The prospect of a four-day weekend will bring holidaymakers to Santa Barbara’s beaches and hiking trails, but Cottage Health has a warning for the unwary, namely about snakes and stingrays. Six people have reported to emergency rooms since June for stings, which are extremely painful, Cottage spokesperson Maria Zate said. Three have come in for snake bite.
Rattlesnakes are a common California inhabitant of the Santa Barbara foothills and back country, as are numerous non-venomous snakes. Rattlers are usually found in grasses and underbrush, and they often rest on warm rocks or trails. If you come across a rattlesnake, Cottage says to back away slowly. If struck, keep the bite area below the heart to slow the spread of venom and get medical help immediately.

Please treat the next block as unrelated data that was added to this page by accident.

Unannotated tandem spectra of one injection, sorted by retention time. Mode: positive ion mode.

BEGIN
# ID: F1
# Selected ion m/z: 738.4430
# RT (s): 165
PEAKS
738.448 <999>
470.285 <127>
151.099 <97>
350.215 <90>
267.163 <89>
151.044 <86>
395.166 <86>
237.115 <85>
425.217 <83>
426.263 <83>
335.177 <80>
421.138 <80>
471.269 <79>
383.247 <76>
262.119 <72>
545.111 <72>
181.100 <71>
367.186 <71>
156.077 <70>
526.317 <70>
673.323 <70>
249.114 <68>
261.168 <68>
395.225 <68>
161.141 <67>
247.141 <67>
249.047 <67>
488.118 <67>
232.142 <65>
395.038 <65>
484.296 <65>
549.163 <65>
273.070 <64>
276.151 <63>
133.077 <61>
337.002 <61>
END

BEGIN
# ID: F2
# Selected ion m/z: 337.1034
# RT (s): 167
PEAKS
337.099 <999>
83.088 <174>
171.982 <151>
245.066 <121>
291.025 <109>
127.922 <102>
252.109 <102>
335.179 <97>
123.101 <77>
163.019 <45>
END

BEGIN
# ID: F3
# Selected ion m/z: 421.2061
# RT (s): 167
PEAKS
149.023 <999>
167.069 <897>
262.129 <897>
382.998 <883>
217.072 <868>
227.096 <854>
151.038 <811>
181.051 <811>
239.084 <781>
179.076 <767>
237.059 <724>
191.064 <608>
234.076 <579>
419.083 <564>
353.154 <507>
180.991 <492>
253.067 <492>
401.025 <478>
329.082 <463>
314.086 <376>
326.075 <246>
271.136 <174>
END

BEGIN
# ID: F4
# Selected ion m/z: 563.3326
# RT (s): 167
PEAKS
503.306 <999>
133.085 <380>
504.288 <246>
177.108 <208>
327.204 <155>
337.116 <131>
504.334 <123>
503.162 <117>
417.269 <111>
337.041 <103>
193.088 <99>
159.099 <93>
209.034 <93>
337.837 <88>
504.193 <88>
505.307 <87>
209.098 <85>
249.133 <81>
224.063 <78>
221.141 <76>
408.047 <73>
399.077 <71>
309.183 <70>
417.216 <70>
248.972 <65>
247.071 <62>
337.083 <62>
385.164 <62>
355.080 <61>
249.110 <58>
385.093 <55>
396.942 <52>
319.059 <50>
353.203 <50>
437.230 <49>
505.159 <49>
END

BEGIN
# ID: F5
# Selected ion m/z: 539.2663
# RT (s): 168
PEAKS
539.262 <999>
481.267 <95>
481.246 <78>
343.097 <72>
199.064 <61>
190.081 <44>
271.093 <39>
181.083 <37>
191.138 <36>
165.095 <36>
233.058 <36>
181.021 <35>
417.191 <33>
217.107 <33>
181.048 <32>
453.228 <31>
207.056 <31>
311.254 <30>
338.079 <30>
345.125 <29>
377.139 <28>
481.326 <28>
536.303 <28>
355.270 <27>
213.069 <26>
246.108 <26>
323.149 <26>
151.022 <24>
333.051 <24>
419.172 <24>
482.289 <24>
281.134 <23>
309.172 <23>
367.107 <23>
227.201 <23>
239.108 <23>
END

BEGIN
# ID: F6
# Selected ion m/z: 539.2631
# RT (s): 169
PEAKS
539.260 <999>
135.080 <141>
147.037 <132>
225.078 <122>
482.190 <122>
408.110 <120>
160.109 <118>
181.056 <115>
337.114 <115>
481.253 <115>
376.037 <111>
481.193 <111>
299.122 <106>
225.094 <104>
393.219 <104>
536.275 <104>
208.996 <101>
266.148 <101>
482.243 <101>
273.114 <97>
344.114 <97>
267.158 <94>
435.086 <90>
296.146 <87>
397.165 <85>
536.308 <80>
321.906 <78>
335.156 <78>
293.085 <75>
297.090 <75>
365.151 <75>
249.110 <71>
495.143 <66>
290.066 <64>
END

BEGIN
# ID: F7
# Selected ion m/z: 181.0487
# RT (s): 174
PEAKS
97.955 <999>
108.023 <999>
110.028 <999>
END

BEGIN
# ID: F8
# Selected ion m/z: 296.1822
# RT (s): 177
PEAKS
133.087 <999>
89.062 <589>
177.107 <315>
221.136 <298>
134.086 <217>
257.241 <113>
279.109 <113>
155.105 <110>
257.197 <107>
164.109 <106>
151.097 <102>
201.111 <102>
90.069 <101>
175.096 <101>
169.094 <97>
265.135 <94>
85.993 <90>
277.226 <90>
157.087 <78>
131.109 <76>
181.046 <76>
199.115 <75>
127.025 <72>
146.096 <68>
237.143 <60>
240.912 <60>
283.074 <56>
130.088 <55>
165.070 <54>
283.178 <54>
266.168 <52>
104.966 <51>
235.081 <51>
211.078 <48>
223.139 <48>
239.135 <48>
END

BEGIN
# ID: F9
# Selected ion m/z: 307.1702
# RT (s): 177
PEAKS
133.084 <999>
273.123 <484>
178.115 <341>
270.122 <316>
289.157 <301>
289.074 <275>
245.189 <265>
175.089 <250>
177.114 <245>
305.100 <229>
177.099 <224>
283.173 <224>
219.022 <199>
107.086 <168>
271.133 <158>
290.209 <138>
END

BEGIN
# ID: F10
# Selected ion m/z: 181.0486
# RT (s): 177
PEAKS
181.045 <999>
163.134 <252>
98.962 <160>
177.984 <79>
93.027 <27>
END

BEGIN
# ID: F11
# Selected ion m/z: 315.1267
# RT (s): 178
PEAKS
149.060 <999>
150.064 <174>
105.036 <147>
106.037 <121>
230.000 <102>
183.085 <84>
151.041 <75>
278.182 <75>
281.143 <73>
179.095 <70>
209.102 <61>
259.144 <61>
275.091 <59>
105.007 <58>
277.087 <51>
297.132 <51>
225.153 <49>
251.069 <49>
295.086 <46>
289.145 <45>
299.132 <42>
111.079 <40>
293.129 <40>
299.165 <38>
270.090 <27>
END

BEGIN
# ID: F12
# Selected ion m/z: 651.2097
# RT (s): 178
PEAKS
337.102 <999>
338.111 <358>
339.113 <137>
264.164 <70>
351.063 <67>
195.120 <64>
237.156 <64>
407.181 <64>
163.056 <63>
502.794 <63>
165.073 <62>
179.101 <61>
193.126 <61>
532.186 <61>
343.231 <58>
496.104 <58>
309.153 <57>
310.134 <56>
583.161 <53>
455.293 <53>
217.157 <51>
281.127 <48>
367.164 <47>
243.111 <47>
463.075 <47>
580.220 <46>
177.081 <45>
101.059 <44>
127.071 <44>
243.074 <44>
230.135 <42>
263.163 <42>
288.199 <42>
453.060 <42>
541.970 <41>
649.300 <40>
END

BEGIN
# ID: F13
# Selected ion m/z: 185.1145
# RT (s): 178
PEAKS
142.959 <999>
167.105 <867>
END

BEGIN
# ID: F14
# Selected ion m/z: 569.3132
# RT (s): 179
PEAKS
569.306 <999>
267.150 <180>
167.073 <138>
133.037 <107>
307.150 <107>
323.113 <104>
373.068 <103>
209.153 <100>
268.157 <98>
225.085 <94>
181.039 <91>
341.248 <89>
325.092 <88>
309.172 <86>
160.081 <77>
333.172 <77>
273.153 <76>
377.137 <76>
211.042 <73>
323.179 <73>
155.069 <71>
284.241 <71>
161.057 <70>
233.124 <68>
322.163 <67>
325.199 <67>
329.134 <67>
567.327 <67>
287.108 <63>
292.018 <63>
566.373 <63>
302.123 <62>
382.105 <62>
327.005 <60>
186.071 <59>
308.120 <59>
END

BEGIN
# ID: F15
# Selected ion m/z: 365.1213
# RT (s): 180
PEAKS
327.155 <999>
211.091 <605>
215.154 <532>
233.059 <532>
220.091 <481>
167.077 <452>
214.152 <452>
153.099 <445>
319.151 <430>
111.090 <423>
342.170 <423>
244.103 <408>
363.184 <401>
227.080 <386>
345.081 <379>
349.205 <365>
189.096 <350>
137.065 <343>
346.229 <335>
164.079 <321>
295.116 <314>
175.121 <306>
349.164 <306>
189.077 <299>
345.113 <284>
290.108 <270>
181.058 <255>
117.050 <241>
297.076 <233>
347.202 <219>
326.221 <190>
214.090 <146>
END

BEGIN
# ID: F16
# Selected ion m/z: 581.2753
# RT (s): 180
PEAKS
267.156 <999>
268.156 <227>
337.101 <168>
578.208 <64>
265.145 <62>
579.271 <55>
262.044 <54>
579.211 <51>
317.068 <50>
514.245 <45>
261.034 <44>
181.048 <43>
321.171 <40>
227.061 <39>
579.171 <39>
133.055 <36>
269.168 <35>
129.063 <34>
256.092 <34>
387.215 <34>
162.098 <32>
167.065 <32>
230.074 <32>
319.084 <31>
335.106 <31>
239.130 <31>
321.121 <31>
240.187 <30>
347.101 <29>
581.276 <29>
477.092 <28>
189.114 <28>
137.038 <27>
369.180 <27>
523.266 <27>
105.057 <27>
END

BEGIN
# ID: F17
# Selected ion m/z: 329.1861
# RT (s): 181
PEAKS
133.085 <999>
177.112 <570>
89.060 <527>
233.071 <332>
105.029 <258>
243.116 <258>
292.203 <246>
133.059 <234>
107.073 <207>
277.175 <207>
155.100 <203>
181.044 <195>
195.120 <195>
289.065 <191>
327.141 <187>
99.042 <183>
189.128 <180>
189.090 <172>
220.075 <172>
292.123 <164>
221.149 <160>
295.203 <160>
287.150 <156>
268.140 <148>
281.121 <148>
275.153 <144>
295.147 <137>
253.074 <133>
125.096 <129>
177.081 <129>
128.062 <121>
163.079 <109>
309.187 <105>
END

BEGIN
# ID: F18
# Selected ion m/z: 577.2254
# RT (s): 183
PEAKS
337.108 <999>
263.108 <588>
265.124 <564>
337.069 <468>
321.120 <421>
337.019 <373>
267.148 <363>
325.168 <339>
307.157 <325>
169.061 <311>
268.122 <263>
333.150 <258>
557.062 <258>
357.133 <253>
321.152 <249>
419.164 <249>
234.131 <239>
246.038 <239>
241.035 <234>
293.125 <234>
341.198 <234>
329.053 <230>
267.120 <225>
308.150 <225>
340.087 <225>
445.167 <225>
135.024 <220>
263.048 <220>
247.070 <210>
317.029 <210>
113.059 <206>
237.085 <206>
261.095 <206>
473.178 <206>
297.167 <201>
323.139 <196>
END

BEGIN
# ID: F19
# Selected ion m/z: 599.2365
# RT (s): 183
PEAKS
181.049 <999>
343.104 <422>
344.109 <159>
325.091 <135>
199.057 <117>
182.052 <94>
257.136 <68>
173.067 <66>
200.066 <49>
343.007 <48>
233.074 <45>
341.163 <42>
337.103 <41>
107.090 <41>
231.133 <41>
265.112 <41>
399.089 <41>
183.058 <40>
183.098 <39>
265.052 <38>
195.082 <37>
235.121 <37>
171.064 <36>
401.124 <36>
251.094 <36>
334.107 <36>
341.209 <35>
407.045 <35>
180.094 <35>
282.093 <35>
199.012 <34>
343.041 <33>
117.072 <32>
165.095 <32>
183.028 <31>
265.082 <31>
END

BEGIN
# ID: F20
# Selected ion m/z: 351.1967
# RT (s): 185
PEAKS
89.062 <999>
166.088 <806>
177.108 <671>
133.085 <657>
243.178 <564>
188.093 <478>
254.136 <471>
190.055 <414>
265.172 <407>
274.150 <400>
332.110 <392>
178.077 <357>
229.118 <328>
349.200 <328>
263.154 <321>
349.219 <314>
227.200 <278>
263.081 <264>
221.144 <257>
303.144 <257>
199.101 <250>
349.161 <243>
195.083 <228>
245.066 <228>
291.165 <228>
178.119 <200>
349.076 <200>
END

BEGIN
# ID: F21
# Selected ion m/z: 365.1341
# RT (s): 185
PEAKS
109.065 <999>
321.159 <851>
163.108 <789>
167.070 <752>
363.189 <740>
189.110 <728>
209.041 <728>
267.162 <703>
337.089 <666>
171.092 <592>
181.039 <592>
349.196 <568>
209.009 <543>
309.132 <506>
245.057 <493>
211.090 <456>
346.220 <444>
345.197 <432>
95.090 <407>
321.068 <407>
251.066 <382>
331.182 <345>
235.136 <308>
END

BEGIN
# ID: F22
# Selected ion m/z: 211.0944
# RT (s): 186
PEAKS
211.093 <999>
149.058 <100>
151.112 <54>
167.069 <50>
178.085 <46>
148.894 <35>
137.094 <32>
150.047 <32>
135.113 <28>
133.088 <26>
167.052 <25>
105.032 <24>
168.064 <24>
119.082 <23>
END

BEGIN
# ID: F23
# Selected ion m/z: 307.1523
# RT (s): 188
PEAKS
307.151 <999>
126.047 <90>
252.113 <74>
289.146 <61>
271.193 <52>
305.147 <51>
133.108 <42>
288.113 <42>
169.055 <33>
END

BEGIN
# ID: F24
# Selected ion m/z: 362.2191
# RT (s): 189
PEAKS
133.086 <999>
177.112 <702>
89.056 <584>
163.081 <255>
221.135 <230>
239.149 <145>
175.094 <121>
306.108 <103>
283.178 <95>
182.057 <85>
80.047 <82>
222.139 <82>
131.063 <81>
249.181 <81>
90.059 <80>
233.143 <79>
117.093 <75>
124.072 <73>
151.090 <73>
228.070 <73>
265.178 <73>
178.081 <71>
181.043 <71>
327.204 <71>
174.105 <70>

A spike in stingray stings started at Santa Barbara beaches in 2015, said Tony Sholl, aquatics director for city Parks and Rec. Do the “stingray shuffle,” said Sam Macks, interpretation manager at the Sea Center on Stearns Wharf, through the sand when entering the warm shallows of the Pacific, which is where stingrays like to hang out. If you are stung, hot water, as hot as you can stand, can break down the toxins and alleviate the pain. Soak for an hour to 90 minutes and seek medical help. “No, urine doesn’t work for a stingray,” she said, which has become an urban legend for jellyfish stings.
A record number of stings were reported down south in Huntington Beach in December 2017, attributed to a low tide taking beachgoers deeper into the tidal zone and the “blob” of warm water present offshore since 2014, according to a National Geographic report. Locally, the city posts signs at the tide line when stings are on the increase, said Sholl, and notifications are also at guard towers.
Correction: This story was corrected on July 5, 2019, to state that the pain of stingray stings was from the barb and toxins, not a “chemical.”